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Tuesday, September 27, 2011

Dealing with Dates (Part 1)


"I suggest a new strategy, R2. Let the Wookiee win" - C-3PO, Star Wars Episode IV: A New Hope
Doesn't matter what the DB is that you're working on, working with Temporal data types is a royal pain in the rear end.

I can see this being an exceptionally long post, so I think I'm going to break it up into multiple parts. Let's start with Oracle today and how to transform Date data types into Text for display and the reverse, taking a text representation of a temporal value and placing it into a Date data type.

Oracle provides a long list of built in functions to deal with the conversion of data from one data type to another. You can see them in this list in the last column - they all start with "to_".

Oracle has two data types dealing with date and time. The first is simply DATE: a representation of a date and time to the second. The second is TIMESTAMP: a representation of date and time to fractions of a second. The default has a precision of 6 decimal places, but can go as high as 9. (There is a third option, TIMESTAMP WITH {LOCAL} TIMEZONE which is a timestamp with a built in time zone offset, but for the sake of what we're talking about here, this is just a TIMESTAMP).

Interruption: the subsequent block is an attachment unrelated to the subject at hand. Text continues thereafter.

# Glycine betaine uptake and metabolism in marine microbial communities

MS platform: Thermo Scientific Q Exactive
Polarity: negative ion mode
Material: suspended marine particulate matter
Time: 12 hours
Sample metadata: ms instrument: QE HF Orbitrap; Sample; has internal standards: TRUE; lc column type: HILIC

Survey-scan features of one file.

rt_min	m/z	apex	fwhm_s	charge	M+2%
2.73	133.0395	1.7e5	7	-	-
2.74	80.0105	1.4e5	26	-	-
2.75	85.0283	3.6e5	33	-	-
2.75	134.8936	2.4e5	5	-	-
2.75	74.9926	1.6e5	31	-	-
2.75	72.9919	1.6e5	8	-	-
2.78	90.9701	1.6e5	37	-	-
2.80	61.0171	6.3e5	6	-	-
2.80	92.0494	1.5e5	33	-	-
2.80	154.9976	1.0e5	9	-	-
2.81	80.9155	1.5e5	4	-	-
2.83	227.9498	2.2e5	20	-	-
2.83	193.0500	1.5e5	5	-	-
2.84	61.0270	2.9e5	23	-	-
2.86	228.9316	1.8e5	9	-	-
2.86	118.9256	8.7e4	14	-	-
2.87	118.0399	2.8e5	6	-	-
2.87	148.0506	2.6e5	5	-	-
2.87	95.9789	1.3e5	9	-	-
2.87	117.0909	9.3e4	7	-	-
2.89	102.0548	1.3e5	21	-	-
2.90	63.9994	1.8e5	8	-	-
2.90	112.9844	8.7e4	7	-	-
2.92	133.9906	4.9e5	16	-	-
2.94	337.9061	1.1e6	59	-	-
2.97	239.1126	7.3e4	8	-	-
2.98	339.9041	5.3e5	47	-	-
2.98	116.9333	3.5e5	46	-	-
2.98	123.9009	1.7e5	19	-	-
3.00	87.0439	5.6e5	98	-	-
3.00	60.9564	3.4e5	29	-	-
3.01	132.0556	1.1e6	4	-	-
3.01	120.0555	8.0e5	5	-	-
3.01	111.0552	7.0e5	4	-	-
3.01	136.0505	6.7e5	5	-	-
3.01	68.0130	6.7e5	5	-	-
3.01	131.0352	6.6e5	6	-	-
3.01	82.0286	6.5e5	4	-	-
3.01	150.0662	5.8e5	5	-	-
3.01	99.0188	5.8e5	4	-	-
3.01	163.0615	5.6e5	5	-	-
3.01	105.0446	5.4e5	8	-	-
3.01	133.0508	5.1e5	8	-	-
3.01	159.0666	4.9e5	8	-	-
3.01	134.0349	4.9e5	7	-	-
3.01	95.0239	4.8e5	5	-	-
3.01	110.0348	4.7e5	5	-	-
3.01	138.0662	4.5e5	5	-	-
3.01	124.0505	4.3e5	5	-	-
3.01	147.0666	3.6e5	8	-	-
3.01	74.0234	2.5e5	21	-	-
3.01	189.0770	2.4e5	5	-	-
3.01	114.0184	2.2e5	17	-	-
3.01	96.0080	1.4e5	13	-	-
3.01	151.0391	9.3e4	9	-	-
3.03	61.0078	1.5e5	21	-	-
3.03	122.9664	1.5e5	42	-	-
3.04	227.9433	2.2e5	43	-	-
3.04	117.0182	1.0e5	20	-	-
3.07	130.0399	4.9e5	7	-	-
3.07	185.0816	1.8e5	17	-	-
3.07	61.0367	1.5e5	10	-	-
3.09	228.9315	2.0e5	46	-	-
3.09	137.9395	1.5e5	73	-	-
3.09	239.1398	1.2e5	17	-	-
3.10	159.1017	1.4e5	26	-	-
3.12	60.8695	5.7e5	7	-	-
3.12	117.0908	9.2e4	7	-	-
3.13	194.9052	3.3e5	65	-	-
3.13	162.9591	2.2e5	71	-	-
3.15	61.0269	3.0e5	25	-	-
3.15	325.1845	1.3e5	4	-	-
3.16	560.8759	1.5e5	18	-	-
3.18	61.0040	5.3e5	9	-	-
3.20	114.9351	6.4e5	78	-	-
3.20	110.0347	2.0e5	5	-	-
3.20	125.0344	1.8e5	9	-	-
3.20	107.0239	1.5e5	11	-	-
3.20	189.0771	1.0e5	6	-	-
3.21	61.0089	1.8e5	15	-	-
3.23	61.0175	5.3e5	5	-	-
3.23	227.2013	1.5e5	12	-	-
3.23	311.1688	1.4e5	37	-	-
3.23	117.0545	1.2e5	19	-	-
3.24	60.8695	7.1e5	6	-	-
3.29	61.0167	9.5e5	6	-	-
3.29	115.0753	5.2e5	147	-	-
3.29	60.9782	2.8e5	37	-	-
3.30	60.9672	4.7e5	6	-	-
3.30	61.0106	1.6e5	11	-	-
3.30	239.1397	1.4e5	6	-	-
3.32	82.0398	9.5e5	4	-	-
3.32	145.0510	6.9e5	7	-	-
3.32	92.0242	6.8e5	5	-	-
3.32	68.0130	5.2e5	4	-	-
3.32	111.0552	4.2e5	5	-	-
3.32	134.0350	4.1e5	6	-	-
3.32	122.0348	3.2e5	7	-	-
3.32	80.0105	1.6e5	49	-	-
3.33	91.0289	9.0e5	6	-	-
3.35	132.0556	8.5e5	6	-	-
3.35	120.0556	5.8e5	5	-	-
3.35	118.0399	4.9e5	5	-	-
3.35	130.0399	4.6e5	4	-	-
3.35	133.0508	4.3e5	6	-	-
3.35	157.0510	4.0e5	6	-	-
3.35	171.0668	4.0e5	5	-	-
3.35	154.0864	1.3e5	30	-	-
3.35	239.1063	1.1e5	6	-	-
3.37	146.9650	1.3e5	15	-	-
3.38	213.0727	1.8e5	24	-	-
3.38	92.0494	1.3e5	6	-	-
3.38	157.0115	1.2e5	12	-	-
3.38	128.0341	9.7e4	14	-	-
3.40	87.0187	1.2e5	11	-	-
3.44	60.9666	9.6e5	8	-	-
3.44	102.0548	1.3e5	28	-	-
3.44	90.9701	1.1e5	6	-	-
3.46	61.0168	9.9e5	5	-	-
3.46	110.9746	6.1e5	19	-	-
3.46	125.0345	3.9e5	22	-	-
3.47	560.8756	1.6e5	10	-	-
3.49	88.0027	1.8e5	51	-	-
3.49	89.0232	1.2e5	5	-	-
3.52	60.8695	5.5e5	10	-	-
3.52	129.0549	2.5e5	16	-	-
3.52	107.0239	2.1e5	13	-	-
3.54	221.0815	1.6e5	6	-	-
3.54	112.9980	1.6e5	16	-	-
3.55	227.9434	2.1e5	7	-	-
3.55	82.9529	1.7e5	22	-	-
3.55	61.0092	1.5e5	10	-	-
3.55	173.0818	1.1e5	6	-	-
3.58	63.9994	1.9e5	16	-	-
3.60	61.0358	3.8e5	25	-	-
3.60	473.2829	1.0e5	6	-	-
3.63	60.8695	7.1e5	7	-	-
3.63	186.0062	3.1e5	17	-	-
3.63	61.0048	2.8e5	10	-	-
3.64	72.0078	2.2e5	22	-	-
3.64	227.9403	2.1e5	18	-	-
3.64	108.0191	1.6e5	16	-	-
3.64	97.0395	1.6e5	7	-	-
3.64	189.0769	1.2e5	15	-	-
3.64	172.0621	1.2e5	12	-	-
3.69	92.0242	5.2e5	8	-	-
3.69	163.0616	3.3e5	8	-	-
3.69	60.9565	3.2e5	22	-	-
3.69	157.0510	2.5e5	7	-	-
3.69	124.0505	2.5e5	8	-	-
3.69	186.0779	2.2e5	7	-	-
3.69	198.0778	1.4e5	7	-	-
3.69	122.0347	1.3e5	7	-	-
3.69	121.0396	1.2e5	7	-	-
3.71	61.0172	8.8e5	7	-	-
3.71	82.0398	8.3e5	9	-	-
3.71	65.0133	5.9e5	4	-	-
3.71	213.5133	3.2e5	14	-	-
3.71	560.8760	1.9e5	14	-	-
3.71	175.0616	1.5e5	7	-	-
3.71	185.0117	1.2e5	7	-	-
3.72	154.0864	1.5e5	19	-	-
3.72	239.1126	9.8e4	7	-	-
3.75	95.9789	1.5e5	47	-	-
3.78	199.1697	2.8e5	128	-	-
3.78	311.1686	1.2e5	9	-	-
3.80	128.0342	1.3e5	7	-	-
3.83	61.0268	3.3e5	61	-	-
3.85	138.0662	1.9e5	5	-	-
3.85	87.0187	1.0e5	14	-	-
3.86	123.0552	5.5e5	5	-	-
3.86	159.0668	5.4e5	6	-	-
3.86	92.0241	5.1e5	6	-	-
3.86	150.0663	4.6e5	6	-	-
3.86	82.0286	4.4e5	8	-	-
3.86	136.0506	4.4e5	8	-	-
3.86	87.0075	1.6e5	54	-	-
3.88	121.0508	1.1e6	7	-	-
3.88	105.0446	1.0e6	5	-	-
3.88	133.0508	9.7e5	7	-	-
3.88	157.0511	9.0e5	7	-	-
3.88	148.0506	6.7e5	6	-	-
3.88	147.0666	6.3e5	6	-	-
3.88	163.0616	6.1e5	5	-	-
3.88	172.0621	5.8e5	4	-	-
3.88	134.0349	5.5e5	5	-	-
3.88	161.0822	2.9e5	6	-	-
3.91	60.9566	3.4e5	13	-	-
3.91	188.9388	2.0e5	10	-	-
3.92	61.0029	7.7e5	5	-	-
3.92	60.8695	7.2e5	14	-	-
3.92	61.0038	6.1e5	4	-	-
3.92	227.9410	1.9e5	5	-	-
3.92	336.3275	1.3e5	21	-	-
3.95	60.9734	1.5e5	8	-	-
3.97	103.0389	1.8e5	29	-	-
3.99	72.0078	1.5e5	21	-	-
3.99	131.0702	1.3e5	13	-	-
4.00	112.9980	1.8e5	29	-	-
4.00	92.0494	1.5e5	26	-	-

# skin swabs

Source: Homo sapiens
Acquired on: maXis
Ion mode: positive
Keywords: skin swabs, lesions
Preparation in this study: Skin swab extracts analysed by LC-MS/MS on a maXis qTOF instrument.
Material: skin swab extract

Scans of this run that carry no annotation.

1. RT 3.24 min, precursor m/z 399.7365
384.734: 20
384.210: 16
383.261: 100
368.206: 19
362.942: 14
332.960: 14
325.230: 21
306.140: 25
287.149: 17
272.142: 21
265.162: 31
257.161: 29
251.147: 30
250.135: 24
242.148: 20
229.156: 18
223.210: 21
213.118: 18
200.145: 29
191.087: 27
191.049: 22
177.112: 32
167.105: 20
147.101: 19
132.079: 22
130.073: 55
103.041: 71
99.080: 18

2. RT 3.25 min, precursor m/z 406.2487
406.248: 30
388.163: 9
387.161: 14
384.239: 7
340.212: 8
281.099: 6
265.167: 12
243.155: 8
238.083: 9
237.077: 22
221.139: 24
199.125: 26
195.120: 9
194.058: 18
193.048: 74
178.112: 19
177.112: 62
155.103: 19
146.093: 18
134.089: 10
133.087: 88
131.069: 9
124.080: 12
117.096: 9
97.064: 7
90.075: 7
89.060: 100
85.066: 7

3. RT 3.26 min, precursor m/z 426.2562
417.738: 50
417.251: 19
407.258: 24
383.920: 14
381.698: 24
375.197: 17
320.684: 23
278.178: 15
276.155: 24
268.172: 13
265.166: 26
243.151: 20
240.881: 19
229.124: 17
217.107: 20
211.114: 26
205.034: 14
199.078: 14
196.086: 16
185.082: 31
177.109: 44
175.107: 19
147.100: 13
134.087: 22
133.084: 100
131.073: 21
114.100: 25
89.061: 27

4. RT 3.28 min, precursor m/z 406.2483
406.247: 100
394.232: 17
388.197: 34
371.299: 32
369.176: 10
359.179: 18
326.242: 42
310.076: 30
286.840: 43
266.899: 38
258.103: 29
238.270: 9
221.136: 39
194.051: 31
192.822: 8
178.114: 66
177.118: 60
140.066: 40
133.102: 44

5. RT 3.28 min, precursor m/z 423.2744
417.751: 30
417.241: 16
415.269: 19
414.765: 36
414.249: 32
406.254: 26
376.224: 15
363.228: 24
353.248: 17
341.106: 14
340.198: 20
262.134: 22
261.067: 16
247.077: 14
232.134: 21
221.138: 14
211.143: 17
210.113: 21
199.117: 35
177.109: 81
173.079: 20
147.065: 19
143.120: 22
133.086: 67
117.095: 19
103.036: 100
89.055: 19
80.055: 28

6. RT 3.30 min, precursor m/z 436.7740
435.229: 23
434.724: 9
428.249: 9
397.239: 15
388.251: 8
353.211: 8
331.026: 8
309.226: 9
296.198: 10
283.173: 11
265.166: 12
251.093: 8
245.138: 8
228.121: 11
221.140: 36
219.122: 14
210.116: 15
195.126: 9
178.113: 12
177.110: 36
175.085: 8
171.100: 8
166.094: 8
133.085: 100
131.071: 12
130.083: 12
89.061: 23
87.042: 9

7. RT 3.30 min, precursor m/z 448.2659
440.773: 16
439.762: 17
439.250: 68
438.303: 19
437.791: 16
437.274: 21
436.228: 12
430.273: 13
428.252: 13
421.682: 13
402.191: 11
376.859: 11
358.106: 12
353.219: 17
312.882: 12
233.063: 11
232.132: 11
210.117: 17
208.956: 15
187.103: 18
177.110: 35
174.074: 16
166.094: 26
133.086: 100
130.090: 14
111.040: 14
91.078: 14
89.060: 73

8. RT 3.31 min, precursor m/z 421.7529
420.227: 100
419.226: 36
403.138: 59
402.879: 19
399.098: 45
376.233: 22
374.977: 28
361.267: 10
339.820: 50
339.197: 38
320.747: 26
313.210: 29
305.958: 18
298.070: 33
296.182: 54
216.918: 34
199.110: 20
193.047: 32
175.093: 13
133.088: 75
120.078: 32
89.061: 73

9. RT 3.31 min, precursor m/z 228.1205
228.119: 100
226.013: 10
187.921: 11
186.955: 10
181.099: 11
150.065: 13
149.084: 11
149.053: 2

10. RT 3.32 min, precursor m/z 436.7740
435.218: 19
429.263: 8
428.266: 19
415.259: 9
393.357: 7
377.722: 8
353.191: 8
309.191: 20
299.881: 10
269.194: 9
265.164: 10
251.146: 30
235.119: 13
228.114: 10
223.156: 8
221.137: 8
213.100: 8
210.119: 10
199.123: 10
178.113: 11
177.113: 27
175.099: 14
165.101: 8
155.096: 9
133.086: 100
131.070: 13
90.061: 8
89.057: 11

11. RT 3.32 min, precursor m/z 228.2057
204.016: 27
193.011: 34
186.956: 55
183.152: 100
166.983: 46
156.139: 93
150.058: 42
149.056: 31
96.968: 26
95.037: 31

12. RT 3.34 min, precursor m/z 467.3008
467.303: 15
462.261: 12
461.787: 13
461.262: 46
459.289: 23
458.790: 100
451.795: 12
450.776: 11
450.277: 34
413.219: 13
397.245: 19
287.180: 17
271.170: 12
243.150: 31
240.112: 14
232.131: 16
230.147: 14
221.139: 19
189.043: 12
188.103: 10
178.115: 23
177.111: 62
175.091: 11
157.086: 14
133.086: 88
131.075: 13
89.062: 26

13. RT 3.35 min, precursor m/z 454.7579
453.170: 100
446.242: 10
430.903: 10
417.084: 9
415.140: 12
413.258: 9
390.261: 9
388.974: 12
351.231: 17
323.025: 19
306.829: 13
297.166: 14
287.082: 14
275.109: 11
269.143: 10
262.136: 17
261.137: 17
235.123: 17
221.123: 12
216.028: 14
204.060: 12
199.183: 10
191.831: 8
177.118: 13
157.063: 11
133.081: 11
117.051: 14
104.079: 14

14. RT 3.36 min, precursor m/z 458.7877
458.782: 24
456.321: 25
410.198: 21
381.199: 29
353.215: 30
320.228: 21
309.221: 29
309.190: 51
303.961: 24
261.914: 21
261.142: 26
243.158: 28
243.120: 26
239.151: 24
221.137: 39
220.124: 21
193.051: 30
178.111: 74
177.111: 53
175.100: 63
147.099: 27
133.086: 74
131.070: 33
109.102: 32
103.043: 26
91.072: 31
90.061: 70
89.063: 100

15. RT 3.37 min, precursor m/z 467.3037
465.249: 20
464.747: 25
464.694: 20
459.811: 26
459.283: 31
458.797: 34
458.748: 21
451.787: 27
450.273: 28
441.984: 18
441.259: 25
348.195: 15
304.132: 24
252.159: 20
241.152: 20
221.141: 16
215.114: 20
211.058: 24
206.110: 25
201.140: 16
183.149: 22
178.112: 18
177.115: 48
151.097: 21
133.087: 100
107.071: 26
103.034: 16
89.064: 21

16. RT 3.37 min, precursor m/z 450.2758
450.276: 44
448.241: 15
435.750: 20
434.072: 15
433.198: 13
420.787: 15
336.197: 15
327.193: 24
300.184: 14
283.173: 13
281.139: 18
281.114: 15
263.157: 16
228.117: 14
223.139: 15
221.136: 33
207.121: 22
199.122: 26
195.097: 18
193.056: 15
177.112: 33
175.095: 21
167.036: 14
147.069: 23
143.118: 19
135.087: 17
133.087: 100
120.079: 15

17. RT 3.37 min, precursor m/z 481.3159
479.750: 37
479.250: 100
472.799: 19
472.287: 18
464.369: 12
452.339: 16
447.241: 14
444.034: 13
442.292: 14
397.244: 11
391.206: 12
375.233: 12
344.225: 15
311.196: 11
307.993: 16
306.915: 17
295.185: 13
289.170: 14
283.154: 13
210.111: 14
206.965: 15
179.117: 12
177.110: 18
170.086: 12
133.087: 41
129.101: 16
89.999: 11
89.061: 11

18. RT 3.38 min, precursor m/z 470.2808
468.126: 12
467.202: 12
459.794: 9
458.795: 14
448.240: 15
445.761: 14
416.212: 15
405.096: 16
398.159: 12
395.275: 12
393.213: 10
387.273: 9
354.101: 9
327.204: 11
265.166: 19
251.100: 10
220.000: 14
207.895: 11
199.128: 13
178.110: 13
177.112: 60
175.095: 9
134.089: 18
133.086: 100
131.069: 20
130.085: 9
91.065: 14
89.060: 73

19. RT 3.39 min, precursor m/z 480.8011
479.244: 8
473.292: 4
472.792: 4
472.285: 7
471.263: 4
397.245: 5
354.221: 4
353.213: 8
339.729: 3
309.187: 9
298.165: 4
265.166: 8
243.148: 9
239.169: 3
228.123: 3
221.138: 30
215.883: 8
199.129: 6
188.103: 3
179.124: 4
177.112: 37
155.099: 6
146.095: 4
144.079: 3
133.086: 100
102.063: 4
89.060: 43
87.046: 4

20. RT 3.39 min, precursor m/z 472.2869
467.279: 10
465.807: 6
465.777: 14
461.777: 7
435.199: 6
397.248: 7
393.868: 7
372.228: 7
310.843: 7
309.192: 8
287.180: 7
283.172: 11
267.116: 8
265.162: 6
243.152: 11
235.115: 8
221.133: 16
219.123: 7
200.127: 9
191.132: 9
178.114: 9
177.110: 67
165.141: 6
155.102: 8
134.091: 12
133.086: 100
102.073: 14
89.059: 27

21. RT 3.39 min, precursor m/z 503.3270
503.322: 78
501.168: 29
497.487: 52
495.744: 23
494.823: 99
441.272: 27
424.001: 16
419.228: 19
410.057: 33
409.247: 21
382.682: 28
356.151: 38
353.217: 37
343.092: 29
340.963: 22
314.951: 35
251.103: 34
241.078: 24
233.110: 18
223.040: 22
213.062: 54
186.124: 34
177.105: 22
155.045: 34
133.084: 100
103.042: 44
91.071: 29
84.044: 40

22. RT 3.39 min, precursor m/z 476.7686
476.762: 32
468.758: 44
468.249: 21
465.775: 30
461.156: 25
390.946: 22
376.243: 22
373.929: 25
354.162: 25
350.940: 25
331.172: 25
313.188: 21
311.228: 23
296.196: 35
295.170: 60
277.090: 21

So, this gives us three functions to play with:

  • to_date
  • to_timestamp (there's also to_timestamp_tz, but I'm not touching that here)
  • to_char

All three functions take a formatted string and converts it to a date or timestamp or character representation. The format of the function is:

function(string1, [format_string], [nls_parameter])
The format_string is optional. If it is not specified, the string needs to be in the default date format as defined implicitly by the NLS_TERRITORY initialization parameter or explicitly set by the NLS_DATE_FORMAT parameter. Best practice dictates that you always specify the format string. The length of the format string may not exceed 22 characters. Capitalization of a Format Element carries over to the output. A Format Element on "DAY" would output "MONDAY", where as a Format Element of "Day" would output "Monday".